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Just Transition: a fair way forward

The path to climate neutrality is posing huge challenges for many regions around the world. GIZ is working to make the transition socially equitable.

What is a just transition?

Our world needs to become climate neutral. We can only manage this if we radically change the way we live, and gear our lifestyle towards sustainability. The costs and benefits of this transition must be equitably spread. A just transition aims to tangibly improve people’s living conditions while at the same time drastically reducing greenhouse gas emissions. If this is to work out in a way that is socially equitable, it is important to ensure that particularly hard hit groups benefit from the new potential and that they are involved in decision-making processes.

The South African province of Mpumalanga will face major changes over the coming decades. This is where 80 per cent of all South African coal is mined. The entire region depends on this sector of the economy. However, coal reserves are finite and the country is also aiming to become climate neutral by 2050. That means an end to fossil fuels. As a consequence, Mpumalanga will have to cope with more than just the loss of the 100,000 jobs in the industry itself. Indirectly, over one million people are dependent on the coal industry. This structural change needs to be shaped well in advance.

To give people in Mpumalanga the chance of a better future, GIZ is working on behalf of the German Federal Ministry for Economic Affairs and Climate Action (BMWK) to facilitate a just transition. The goal is to generate green value and create green jobs. The central question is what jobs the miners, coal industry employees and other people in the region can perform in future. HGV drivers who transport coal, people who sell their goods around coal-fired power stations, cooks, farmers, teachers – they all depend on the people and money that the coal industry brings to the region.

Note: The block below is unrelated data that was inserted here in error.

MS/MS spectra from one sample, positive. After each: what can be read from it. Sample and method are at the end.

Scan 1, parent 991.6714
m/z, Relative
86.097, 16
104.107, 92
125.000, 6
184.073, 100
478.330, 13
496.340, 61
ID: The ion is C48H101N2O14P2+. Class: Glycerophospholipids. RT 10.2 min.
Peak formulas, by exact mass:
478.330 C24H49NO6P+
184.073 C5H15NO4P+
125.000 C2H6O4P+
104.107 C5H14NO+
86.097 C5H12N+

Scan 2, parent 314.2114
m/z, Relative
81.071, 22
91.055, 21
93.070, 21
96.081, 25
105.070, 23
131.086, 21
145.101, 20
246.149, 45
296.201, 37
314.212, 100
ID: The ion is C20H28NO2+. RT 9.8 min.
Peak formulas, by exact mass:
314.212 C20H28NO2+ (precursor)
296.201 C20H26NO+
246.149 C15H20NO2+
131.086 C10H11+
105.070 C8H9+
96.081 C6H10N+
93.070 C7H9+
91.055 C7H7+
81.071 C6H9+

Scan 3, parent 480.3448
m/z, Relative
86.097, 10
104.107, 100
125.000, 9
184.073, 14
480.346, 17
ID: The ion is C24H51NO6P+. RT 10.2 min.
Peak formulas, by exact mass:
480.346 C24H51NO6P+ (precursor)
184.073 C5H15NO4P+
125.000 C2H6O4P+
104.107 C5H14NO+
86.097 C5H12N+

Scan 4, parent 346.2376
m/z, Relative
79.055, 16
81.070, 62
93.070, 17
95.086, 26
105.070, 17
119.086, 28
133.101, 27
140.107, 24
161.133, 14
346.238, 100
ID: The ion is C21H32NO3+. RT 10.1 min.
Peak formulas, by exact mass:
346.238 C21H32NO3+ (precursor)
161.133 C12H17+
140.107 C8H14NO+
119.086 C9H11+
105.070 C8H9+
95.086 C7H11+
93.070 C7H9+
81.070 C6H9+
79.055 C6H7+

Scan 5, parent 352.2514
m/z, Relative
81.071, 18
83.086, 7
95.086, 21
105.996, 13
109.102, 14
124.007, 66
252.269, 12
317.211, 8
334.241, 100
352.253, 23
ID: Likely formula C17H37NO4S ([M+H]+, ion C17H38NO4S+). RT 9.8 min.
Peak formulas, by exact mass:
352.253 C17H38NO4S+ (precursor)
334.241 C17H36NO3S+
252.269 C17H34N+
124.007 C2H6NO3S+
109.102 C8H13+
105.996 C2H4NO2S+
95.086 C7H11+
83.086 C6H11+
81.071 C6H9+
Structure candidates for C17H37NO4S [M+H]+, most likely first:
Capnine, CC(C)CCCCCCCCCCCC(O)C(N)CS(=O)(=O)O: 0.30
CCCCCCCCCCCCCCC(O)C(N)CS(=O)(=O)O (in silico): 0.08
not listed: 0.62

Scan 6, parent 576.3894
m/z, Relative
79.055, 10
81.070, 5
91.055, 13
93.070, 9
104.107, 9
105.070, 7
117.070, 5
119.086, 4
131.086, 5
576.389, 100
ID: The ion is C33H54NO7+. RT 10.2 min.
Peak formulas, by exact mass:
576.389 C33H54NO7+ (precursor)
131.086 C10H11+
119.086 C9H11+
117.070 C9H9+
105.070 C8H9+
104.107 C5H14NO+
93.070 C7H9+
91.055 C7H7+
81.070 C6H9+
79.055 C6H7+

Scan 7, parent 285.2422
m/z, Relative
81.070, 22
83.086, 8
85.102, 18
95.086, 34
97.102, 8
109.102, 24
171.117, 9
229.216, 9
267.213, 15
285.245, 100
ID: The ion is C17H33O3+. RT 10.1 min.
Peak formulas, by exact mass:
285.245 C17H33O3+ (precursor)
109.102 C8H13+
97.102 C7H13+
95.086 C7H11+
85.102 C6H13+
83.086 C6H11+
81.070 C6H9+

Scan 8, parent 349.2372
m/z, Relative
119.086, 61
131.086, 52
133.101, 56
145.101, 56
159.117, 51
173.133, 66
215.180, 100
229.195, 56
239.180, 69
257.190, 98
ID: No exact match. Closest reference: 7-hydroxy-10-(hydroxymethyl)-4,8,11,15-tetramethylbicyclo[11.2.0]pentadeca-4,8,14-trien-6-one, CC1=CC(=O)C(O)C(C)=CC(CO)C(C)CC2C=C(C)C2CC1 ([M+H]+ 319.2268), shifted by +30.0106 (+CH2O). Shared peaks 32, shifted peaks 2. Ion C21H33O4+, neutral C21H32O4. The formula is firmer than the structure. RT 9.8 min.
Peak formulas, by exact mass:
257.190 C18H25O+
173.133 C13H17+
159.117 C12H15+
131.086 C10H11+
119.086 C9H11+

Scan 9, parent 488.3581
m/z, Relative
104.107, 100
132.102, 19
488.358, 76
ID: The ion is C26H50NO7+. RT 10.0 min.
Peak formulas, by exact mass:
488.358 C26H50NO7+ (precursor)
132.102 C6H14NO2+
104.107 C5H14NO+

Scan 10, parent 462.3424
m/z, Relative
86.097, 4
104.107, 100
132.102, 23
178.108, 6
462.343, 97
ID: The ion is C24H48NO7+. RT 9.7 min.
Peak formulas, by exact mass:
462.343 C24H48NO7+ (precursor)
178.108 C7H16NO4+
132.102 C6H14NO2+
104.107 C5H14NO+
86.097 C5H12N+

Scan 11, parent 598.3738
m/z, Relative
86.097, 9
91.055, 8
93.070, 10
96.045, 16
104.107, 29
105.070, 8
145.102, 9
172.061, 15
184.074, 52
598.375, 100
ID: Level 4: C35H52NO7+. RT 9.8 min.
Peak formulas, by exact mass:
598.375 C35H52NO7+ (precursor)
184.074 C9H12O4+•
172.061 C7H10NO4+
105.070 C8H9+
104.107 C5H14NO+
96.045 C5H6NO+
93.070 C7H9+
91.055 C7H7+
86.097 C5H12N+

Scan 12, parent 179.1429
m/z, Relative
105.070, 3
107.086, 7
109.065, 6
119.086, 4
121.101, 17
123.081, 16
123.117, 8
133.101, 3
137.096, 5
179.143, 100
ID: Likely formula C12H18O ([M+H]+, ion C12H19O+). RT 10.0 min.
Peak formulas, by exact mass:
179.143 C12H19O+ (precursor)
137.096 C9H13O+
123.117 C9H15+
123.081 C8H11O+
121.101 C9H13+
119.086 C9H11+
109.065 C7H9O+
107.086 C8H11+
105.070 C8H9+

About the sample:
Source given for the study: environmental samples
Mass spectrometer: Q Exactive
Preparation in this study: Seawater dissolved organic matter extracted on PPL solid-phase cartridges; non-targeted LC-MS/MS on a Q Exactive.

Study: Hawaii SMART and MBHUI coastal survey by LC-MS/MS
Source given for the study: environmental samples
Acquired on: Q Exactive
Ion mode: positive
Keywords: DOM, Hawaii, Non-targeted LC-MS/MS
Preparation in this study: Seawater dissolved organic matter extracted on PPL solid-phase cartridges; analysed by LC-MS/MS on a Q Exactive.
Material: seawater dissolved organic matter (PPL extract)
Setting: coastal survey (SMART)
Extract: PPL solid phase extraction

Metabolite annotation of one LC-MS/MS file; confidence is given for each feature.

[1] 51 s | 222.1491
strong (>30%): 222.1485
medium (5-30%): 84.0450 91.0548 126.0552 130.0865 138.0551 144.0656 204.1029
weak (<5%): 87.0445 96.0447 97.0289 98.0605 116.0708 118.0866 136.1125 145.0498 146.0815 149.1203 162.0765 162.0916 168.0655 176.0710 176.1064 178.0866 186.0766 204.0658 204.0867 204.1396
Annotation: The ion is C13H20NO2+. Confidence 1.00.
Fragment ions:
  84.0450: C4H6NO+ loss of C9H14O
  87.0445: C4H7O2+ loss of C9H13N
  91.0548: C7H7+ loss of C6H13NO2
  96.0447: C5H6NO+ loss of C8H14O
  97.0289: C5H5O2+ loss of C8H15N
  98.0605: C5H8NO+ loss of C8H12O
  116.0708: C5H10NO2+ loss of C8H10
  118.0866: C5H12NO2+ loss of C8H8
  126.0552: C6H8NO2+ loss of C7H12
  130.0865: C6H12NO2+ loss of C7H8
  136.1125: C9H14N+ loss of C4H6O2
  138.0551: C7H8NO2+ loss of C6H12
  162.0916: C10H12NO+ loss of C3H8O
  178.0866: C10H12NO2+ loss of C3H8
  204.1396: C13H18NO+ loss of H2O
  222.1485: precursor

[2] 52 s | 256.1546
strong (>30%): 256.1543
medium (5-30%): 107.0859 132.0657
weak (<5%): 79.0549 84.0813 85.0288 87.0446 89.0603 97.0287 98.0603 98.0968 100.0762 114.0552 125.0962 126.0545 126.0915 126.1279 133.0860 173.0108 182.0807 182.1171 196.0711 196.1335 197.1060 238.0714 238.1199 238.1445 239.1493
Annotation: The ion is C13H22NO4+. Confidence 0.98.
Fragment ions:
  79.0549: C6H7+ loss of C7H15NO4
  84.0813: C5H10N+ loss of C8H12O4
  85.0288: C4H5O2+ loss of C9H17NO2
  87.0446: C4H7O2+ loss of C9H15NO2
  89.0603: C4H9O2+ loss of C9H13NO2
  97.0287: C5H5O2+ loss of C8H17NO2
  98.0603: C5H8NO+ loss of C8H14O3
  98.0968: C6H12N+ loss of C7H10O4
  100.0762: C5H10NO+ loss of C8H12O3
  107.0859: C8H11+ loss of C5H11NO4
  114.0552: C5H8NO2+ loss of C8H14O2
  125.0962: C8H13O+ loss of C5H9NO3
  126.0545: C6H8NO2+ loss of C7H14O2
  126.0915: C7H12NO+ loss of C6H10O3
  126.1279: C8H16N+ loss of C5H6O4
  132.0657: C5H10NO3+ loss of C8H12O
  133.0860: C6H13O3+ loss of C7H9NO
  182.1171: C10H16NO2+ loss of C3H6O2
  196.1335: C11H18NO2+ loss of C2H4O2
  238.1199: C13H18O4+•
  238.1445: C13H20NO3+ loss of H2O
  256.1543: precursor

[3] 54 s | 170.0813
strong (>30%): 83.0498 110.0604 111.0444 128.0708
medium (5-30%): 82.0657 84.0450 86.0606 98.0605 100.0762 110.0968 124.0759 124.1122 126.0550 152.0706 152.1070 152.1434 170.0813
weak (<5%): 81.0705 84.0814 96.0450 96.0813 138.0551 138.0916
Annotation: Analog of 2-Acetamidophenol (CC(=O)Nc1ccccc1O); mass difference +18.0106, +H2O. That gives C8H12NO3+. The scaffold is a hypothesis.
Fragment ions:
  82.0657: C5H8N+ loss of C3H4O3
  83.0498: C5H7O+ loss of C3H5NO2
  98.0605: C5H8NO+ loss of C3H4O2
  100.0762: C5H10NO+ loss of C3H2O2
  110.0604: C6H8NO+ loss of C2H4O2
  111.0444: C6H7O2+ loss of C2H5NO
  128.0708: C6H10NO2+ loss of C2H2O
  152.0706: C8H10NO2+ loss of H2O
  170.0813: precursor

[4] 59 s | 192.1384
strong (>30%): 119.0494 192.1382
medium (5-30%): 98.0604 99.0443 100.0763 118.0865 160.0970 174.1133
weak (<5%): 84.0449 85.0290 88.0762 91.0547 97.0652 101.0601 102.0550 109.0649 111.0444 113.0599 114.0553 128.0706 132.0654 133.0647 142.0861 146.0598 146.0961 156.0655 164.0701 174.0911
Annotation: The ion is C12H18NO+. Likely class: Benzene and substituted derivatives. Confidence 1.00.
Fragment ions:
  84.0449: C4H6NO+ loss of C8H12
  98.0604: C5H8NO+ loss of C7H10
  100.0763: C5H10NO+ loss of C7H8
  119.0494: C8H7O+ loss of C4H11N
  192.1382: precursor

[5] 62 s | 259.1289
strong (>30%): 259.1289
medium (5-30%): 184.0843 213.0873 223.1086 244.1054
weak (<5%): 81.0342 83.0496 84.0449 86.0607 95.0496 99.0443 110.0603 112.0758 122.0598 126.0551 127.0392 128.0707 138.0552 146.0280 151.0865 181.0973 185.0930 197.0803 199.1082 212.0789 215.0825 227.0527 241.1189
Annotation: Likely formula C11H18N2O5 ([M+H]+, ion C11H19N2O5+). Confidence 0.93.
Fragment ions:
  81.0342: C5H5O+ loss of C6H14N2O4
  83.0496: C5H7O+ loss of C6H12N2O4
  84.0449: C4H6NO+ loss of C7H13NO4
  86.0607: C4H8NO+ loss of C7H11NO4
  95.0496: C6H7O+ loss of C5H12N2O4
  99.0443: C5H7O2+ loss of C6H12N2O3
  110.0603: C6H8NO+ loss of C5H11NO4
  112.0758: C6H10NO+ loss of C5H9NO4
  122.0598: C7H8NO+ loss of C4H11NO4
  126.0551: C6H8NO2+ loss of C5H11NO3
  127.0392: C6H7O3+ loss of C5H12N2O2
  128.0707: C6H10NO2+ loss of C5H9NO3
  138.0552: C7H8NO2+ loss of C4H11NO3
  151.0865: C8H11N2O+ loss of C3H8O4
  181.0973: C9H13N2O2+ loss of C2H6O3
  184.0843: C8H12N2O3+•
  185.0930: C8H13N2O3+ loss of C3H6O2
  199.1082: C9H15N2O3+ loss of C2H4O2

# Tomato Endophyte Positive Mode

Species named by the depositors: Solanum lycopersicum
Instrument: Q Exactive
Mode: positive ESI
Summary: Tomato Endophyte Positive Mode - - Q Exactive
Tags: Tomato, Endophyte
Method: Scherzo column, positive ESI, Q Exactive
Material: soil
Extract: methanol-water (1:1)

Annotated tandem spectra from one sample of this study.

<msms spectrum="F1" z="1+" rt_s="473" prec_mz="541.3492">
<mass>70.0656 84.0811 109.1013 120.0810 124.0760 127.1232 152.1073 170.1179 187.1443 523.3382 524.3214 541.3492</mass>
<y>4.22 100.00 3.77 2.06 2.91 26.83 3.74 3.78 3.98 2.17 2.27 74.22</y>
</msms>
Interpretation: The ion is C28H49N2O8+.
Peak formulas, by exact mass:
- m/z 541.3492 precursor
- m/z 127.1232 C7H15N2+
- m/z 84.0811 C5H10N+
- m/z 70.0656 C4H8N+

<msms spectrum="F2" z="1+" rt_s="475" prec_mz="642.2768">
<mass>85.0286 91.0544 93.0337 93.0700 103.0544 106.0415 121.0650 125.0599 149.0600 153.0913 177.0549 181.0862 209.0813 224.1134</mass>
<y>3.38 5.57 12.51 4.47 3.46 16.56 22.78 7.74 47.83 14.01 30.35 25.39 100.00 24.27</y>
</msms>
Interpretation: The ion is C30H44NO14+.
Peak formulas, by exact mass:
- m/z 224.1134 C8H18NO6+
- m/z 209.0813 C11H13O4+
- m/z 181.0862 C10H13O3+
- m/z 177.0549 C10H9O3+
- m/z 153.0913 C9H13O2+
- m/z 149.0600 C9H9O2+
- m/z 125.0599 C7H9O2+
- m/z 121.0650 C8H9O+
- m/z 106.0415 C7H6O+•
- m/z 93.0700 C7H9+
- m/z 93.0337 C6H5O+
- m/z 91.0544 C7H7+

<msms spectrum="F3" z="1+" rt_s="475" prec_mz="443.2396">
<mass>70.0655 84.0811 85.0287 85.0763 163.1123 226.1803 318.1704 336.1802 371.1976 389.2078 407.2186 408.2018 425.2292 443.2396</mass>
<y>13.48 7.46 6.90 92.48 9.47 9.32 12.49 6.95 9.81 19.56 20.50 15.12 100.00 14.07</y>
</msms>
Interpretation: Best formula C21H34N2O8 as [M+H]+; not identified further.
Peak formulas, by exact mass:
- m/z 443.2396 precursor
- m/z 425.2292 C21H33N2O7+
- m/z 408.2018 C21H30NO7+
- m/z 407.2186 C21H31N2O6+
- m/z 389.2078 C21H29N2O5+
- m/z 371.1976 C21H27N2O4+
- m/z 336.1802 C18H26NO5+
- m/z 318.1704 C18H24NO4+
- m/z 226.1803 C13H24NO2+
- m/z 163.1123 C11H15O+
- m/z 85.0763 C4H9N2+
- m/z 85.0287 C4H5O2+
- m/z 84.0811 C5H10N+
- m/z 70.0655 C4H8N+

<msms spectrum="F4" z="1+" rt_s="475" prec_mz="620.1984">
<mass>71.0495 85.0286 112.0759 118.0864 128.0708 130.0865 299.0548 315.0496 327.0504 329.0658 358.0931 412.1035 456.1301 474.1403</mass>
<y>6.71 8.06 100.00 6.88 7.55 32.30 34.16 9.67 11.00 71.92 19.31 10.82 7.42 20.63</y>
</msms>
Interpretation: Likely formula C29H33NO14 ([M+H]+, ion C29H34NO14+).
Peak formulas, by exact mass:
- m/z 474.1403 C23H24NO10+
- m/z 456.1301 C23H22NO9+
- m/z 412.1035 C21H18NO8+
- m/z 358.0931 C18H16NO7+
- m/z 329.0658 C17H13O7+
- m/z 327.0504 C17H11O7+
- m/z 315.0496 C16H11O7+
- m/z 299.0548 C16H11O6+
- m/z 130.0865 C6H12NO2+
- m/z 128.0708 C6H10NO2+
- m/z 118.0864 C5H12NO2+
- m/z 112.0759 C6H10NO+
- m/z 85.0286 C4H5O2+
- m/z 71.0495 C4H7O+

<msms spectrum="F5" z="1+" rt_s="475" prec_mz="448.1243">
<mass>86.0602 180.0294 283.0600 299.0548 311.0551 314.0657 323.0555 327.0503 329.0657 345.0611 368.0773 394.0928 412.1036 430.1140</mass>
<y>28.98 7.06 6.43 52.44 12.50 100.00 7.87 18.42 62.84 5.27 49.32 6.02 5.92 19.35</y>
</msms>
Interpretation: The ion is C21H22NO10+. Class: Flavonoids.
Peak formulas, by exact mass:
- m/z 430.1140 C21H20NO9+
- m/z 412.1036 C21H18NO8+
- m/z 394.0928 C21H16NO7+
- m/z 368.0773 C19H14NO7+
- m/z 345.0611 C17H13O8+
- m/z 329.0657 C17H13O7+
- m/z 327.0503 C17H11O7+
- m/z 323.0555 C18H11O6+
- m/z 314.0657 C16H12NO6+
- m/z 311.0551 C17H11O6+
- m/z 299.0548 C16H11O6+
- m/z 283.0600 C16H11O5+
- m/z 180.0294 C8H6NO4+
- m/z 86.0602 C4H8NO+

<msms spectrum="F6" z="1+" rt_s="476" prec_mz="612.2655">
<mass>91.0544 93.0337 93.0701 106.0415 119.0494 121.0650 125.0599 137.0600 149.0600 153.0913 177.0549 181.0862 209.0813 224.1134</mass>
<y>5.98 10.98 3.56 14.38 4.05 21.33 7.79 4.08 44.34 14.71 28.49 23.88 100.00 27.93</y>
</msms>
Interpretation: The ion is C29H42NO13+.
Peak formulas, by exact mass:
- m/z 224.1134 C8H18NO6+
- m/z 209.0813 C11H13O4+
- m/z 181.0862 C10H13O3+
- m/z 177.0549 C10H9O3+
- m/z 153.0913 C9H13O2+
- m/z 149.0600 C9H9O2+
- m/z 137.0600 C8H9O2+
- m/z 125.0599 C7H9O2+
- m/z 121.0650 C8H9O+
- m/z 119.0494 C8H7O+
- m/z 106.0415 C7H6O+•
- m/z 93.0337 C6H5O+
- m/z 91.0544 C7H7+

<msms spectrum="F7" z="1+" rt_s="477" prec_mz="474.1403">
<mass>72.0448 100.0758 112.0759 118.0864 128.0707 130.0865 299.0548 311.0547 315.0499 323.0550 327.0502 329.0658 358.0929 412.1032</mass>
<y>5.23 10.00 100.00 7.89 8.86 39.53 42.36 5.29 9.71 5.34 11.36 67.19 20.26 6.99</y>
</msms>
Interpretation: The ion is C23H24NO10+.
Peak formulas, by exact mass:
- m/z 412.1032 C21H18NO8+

Green jobs for a green economy

On that basis, GIZ is organising retraining courses and working with partner organisations to find investors willing to develop new, future-oriented industries, such as in agriculture, ecotourism and the field of renewable energy. GIZ is also helping small businesses and start-ups to establish sustainable business models.

‘The scale of this challenge is massive. Many people in Mpumalanga are facing problems at a basic needs level, so we have to deliver results urgently. Collaborating with new and existing companies to create sustainable jobs is therefore an essential part of our work,’ explains Mike Mulcahy, CEO of GreenCape. It is one of six South African organisations with which GIZ is implementing the project.

Photo: Four people standing around a solar panel illuminated by a lamp.
© GIZ / photothek

In this video, our expert, Birgit Seibel, explains GIZ’s holistic approach to the just transition.

Portrait photo: Birgit Seibel.

»Structural change in coal-mining regions has economic, social and environmental impacts. GIZ has such a wide range of expertise that we are able to deliver holistic advisory services to our partners.«

Birgit Seibel,